Has the Budget done enough to boost infrastructure?

Published: March 5, 2015 12:16:57 AM

While the allocation to the infrastructure sector will go up by R70,000 crore in 2015-16 over last year, the sector needs consolidation in policy framework

The inadequacy of quality infrastructure at globally competitive prices has long been recognised as a handicap to the development of the economy. Given the focus of the government on Make-in-India to create mass manufacturing for job creation, it was imperative for the Budget to address issues that constrain the infrastructure sector and pursue reforms with rigour. But has the Budget done enough to boost the sector?

Broadly, the key measures announced in the Budget provide a renewed impetus to the investment cycle and infrastructure sector in the country.

A few measures include creation of a National Investment and Infrastructure Fund (NIIF) with annual inflows of R20,000 crore which would make funds available to firms for new projects, corporatisation of ports, revisiting the PPP framework and the announcement of five new UMPPs. These will each be of 4,000 megawatts, totalling 20,00 megawatts and entailing investment of R1 lakh crore. The best part of the UMPPs is that all approvals will be taken in advance and bid winners will only run the risk of project development and execution. The long-standing demand for developing a bond market for infrastructure has also been addressed with the introduction of tax-free infra bonds for railways and roads. Further, R20,000 crore has also been allotted to the Rural Infrastructure Development Fund.

For FY16, the increased provisions have been made for development of national highways, including expressways, and six-laning of crowded stretches of the Golden Quadrilateral and two-laning of highways under the National Highways Development Project. The Budget has proposed connecting each of the 1.78 lakh unconnected habitations by all-weather roads. This would require completing 1 lakh km of roads currently under construction, in addition to sanctioning and building another 1 lakh km. The planned allocation to the road transport and highways ministry has shot up to R42,913 crore in 2015-16 as compared to R28,881 crore in the current financial year.

Infrastructure spending currently stands at 8% of GDP and the aim is to increase this to 10%. The extent of scaling up needed in infrastructure development in India is huge as our peer China spends nearly 11% (with more than three times of India’s GDP) of its GDP on infrastructure, one of the factors responsible for the competitiveness of its manufacturing sector. The projected investment in infrastructure in the 12th Plan (2012-17) is R1 lakh crore with more than a third expected from the private sector. However, private participation has been low due to several bottlenecks and challenges related to availability of bankable infrastructure projects along with land acquisition and environmental issues.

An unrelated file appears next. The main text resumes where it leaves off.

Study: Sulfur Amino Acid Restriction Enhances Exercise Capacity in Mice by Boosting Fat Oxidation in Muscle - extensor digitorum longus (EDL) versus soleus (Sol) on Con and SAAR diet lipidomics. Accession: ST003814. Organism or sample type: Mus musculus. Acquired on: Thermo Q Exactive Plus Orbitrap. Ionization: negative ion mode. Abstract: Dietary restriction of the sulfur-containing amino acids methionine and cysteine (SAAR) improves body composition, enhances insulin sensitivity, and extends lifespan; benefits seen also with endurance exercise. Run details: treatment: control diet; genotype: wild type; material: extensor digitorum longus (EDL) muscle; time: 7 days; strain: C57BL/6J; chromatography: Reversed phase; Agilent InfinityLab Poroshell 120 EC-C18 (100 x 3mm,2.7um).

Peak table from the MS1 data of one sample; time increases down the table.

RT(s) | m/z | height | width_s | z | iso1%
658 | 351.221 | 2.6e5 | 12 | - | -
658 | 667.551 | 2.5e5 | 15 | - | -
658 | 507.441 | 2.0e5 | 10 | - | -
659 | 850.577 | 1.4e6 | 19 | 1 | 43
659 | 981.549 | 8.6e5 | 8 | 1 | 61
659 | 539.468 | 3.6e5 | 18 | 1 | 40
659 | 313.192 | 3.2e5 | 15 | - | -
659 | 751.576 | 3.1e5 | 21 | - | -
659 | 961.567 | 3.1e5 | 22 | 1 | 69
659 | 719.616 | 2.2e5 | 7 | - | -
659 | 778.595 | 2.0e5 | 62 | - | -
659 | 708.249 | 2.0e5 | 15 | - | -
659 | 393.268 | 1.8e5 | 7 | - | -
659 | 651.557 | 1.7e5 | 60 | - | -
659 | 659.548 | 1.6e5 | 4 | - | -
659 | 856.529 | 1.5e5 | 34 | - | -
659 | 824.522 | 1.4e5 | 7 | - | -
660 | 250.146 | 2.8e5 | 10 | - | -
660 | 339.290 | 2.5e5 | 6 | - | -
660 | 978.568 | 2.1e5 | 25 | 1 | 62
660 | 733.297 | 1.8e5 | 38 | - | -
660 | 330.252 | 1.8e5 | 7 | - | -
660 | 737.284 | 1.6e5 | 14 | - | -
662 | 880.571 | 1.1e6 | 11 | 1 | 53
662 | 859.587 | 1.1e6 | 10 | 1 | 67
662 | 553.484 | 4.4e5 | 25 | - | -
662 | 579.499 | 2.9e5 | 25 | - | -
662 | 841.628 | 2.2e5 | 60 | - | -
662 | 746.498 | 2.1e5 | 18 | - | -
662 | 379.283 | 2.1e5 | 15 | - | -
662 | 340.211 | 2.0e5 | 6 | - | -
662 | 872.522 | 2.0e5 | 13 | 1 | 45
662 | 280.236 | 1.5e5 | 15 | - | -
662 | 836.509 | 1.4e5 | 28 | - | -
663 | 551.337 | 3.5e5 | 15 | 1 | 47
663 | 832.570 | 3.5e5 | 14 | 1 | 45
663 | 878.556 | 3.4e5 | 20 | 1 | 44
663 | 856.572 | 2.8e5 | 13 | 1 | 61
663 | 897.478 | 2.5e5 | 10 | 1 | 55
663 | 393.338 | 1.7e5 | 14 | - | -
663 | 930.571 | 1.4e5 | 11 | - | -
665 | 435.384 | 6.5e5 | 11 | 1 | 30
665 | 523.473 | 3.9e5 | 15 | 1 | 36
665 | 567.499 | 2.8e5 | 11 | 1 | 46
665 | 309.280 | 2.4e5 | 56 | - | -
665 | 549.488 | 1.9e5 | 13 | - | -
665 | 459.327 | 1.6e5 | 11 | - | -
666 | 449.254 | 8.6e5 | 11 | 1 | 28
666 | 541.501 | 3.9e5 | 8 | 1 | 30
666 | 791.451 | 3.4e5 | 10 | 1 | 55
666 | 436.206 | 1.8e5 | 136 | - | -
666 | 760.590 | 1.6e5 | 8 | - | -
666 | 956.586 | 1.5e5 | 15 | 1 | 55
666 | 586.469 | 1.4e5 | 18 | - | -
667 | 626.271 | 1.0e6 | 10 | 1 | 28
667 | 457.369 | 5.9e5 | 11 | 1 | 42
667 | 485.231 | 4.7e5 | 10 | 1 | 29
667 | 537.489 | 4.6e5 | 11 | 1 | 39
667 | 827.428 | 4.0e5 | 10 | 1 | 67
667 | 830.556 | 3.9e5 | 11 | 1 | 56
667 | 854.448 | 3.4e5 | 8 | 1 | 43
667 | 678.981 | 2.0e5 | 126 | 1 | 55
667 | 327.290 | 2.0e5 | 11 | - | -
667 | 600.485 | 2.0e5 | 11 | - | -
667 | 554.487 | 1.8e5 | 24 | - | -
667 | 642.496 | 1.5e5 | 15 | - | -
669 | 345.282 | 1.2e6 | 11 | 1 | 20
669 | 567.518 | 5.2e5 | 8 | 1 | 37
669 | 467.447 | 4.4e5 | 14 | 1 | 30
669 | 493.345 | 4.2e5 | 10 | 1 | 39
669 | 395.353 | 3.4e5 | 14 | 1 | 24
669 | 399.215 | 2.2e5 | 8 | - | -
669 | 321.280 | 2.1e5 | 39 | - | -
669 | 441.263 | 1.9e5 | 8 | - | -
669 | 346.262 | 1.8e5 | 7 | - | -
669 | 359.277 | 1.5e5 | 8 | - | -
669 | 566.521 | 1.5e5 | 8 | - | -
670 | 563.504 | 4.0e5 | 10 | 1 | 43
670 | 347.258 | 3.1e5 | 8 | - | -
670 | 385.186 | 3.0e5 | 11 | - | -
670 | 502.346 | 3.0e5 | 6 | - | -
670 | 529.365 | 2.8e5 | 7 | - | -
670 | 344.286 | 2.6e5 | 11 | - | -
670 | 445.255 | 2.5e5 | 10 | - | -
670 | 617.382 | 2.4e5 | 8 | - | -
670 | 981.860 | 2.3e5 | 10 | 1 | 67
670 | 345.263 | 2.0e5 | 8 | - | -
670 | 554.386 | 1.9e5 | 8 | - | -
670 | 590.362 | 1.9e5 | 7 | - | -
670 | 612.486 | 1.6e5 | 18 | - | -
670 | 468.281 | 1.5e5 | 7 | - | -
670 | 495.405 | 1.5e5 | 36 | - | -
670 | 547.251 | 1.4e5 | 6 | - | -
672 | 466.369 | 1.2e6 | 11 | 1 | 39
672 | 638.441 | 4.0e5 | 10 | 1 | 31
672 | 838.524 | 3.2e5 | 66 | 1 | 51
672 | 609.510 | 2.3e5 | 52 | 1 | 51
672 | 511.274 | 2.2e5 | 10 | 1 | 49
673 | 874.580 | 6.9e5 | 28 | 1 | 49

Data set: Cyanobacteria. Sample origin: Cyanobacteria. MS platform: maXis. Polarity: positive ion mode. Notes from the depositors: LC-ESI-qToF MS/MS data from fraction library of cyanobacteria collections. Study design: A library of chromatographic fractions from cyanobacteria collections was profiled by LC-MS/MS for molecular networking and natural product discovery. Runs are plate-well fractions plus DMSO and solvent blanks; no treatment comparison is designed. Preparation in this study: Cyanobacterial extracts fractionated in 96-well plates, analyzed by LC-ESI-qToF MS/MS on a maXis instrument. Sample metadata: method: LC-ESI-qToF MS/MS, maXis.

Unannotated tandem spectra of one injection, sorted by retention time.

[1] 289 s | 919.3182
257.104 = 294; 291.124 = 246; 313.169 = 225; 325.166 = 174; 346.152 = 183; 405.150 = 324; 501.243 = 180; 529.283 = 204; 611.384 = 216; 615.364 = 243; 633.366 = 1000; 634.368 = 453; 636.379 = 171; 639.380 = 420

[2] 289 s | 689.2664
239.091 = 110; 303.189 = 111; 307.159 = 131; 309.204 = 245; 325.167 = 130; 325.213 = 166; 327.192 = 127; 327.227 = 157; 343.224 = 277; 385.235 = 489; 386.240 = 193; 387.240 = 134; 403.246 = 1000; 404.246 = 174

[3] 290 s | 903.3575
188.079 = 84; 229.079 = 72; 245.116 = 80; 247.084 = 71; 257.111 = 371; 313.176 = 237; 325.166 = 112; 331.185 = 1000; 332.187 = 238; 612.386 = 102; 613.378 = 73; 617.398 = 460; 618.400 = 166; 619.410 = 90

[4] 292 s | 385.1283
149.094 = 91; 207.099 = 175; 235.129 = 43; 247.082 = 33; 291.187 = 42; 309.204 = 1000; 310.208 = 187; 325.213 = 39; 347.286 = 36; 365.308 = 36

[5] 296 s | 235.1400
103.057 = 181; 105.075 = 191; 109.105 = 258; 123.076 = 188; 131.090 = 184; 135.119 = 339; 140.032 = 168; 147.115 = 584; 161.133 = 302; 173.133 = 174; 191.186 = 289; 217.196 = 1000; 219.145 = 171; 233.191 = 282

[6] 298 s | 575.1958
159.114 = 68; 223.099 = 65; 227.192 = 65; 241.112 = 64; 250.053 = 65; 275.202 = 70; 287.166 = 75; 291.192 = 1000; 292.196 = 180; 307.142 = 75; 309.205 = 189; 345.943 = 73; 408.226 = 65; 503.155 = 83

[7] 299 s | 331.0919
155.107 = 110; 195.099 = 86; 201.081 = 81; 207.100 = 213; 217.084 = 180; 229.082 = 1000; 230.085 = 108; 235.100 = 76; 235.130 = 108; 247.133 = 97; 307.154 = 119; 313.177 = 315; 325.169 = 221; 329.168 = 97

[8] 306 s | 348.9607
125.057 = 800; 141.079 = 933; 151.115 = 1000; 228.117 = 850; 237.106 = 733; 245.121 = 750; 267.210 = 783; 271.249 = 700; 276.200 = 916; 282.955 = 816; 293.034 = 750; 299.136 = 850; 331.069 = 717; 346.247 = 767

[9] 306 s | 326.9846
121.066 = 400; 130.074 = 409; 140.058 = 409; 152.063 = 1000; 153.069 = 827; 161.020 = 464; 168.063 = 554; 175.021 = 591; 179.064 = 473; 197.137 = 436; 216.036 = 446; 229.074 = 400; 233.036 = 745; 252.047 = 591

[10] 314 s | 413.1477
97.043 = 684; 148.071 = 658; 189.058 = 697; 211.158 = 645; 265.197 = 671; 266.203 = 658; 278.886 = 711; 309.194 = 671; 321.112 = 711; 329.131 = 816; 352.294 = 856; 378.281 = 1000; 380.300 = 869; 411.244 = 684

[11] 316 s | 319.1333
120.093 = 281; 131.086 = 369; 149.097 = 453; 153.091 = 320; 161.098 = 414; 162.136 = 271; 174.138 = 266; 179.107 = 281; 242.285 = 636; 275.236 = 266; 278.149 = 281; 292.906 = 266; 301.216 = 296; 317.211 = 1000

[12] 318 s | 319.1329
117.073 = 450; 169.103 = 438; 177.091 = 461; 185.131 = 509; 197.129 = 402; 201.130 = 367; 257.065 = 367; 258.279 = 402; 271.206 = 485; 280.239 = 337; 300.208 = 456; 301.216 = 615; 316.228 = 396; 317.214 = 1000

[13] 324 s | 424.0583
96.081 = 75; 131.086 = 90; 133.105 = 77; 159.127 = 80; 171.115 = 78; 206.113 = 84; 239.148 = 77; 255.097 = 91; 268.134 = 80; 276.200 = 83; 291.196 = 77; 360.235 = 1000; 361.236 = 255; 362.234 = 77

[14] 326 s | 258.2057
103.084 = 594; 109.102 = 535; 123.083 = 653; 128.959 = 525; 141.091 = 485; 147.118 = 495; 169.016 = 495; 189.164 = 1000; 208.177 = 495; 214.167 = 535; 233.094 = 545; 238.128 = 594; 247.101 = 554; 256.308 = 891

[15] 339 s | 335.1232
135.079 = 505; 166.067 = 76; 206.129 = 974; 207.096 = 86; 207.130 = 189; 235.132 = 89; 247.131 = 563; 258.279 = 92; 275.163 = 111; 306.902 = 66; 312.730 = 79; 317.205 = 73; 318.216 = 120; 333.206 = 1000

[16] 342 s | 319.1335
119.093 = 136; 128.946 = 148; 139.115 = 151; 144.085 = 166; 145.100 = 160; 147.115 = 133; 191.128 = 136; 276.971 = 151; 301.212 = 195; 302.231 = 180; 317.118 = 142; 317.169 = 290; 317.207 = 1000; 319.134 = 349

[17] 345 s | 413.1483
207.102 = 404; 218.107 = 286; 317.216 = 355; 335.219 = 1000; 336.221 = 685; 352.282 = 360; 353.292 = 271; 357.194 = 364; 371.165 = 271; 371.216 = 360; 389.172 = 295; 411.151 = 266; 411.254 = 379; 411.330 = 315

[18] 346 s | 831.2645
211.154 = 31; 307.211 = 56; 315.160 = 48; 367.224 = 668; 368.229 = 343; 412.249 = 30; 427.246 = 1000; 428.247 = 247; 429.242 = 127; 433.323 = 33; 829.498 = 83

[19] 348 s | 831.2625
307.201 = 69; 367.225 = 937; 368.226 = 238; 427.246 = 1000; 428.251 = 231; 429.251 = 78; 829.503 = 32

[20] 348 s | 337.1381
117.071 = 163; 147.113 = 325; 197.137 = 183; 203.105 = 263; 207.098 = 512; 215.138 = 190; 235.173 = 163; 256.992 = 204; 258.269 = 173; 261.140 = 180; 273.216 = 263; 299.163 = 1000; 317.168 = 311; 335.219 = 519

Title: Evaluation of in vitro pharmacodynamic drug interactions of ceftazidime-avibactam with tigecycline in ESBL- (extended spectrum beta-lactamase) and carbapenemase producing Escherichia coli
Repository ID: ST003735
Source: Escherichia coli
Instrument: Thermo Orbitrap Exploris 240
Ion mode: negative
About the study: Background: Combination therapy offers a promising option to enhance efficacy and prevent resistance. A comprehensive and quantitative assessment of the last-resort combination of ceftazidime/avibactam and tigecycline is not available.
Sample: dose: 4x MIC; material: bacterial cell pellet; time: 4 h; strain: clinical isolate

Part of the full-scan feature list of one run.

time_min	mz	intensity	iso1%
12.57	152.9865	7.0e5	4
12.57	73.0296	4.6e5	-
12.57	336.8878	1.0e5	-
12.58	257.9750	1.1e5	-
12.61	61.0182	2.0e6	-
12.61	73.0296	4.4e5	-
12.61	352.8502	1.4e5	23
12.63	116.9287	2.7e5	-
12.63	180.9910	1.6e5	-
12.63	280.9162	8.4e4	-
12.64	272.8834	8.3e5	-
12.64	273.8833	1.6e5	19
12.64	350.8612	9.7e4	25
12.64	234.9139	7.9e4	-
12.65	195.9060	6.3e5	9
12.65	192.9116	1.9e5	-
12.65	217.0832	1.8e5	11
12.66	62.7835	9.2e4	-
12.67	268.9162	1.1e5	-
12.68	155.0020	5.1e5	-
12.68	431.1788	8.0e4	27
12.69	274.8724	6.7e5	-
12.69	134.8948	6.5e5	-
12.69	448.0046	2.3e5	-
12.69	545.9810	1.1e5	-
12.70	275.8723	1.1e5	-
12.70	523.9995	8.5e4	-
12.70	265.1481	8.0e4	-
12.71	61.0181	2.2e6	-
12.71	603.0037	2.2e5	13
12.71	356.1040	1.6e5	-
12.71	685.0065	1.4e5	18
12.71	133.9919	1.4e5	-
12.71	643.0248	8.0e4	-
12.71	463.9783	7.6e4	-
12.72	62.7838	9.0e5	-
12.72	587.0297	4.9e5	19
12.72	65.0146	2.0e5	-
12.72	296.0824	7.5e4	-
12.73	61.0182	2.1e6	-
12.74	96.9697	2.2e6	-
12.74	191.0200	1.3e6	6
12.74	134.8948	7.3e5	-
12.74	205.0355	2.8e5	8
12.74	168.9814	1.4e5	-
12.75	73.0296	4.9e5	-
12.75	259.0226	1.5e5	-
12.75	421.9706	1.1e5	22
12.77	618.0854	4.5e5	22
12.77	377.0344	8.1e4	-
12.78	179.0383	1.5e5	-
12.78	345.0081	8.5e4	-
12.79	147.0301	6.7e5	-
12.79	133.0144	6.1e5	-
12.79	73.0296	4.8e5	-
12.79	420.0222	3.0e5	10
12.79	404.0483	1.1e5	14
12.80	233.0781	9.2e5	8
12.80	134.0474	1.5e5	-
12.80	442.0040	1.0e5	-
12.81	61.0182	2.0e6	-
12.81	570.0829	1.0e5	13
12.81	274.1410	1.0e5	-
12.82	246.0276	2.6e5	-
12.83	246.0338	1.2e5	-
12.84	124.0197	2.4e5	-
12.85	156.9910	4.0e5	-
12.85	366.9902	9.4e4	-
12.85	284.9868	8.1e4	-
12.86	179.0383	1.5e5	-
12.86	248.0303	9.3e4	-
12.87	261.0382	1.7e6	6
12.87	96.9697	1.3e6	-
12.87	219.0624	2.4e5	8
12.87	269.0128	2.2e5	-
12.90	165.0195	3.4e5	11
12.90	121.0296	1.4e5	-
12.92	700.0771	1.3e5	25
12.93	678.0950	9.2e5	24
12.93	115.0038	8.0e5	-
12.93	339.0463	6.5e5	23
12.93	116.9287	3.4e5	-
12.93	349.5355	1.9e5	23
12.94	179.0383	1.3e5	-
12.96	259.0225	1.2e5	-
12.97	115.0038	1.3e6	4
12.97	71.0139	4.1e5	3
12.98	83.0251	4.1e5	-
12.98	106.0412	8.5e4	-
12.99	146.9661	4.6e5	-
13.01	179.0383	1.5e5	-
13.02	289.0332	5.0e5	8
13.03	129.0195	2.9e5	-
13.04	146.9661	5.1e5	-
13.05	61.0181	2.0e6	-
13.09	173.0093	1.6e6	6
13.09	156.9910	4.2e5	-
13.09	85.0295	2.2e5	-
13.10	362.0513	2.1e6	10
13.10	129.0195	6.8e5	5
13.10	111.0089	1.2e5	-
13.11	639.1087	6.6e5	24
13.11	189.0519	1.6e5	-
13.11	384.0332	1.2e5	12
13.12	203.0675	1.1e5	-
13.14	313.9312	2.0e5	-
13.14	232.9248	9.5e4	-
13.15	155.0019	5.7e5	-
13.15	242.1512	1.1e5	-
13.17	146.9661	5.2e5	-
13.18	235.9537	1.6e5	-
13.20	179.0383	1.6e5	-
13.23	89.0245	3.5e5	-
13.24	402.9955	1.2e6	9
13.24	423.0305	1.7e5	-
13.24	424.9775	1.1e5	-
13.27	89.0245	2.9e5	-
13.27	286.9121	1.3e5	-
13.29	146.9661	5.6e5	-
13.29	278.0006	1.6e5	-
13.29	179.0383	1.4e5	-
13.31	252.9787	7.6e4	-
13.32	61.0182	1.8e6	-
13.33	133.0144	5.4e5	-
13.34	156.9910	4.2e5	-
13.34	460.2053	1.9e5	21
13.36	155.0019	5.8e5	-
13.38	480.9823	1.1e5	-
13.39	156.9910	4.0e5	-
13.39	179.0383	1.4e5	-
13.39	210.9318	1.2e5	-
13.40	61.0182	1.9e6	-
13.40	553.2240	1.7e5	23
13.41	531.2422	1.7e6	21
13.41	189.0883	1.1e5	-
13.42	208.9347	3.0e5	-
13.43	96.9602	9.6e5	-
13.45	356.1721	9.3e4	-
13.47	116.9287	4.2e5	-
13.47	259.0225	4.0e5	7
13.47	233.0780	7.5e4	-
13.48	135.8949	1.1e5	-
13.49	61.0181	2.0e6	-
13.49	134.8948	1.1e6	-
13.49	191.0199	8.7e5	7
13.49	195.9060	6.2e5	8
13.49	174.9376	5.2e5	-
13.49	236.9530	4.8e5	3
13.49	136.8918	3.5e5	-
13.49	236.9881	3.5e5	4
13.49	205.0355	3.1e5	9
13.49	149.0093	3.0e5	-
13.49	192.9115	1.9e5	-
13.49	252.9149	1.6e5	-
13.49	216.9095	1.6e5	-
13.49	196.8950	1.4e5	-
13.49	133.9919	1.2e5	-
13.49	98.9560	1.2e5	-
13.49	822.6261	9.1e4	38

Progress is slow because of delays in decision-making and problems with land acquisition, while environmental clearances have added layers of complexity for investors trying to navigate India’s bureaucratic bylanes. NGOs add to the delay by holding up projects by filing writ petitions.

But the government has given enough indications for transparency in environmental clearances and making land acquisition easier. It is hoped that the measures announced in the Budget would help kick-start activity in this sector with active participation of private players in the future.

One of the key reasons why infrastructure development has failed to take off in a big way is the dismal performance of PPPs, which were once considered to be a panacea for all infrastructure challenges facing the country. They were scaled up to a large extent in the last decade, presuming that they would transform infrastructure landscape. A close scrutiny of the projects reveals that they are beset with a plethora of problems. The reasons why PPPs have failed to take off include red-tapism, power struggle between different agencies, lack of trust between the government and private operators, corruption, land acquisition issues and environmental clearances. The government needs to revisit the PPP model and take up projects on its own, and then auction these to the private players for efficient management.

To improve India’s poor roads, narrow bridges and dilapidated airports, which choke the flow of goods and people, a large injection of capital into the system is required. Thus, the infrastructure sector is being paid maximum policy attention to ensure that supply shortages do not trigger runaway inflation. It offers significant opportunities to private investors, both domestic and foreign. The policy measures initiated by the government are expected to reduce infrastructure supply-demand gap. A lot depends on the central and state governments’ efforts to spur investment and weave together the regulatory and institutional mechanisms needed for speedy implementation of infrastructure projects. Infrastructure development is crucial to improve competitiveness for the Make-in-India initiative. While the sector will see the allocation go up by R70,000 crore in 2015-16 over last year, it needs consolidation in policy framework starting from approval to implementation, an institutional mechanism for fair pricing and competition, and developing financial markets along with enhanced budgetary allocation to help India achieve its growth potential.

By Geethanjali Nataraj

The author is senior fellow, Observer Research Foundation, and policy lead, Knowledge Partnership Programme, DFID India-IPE Global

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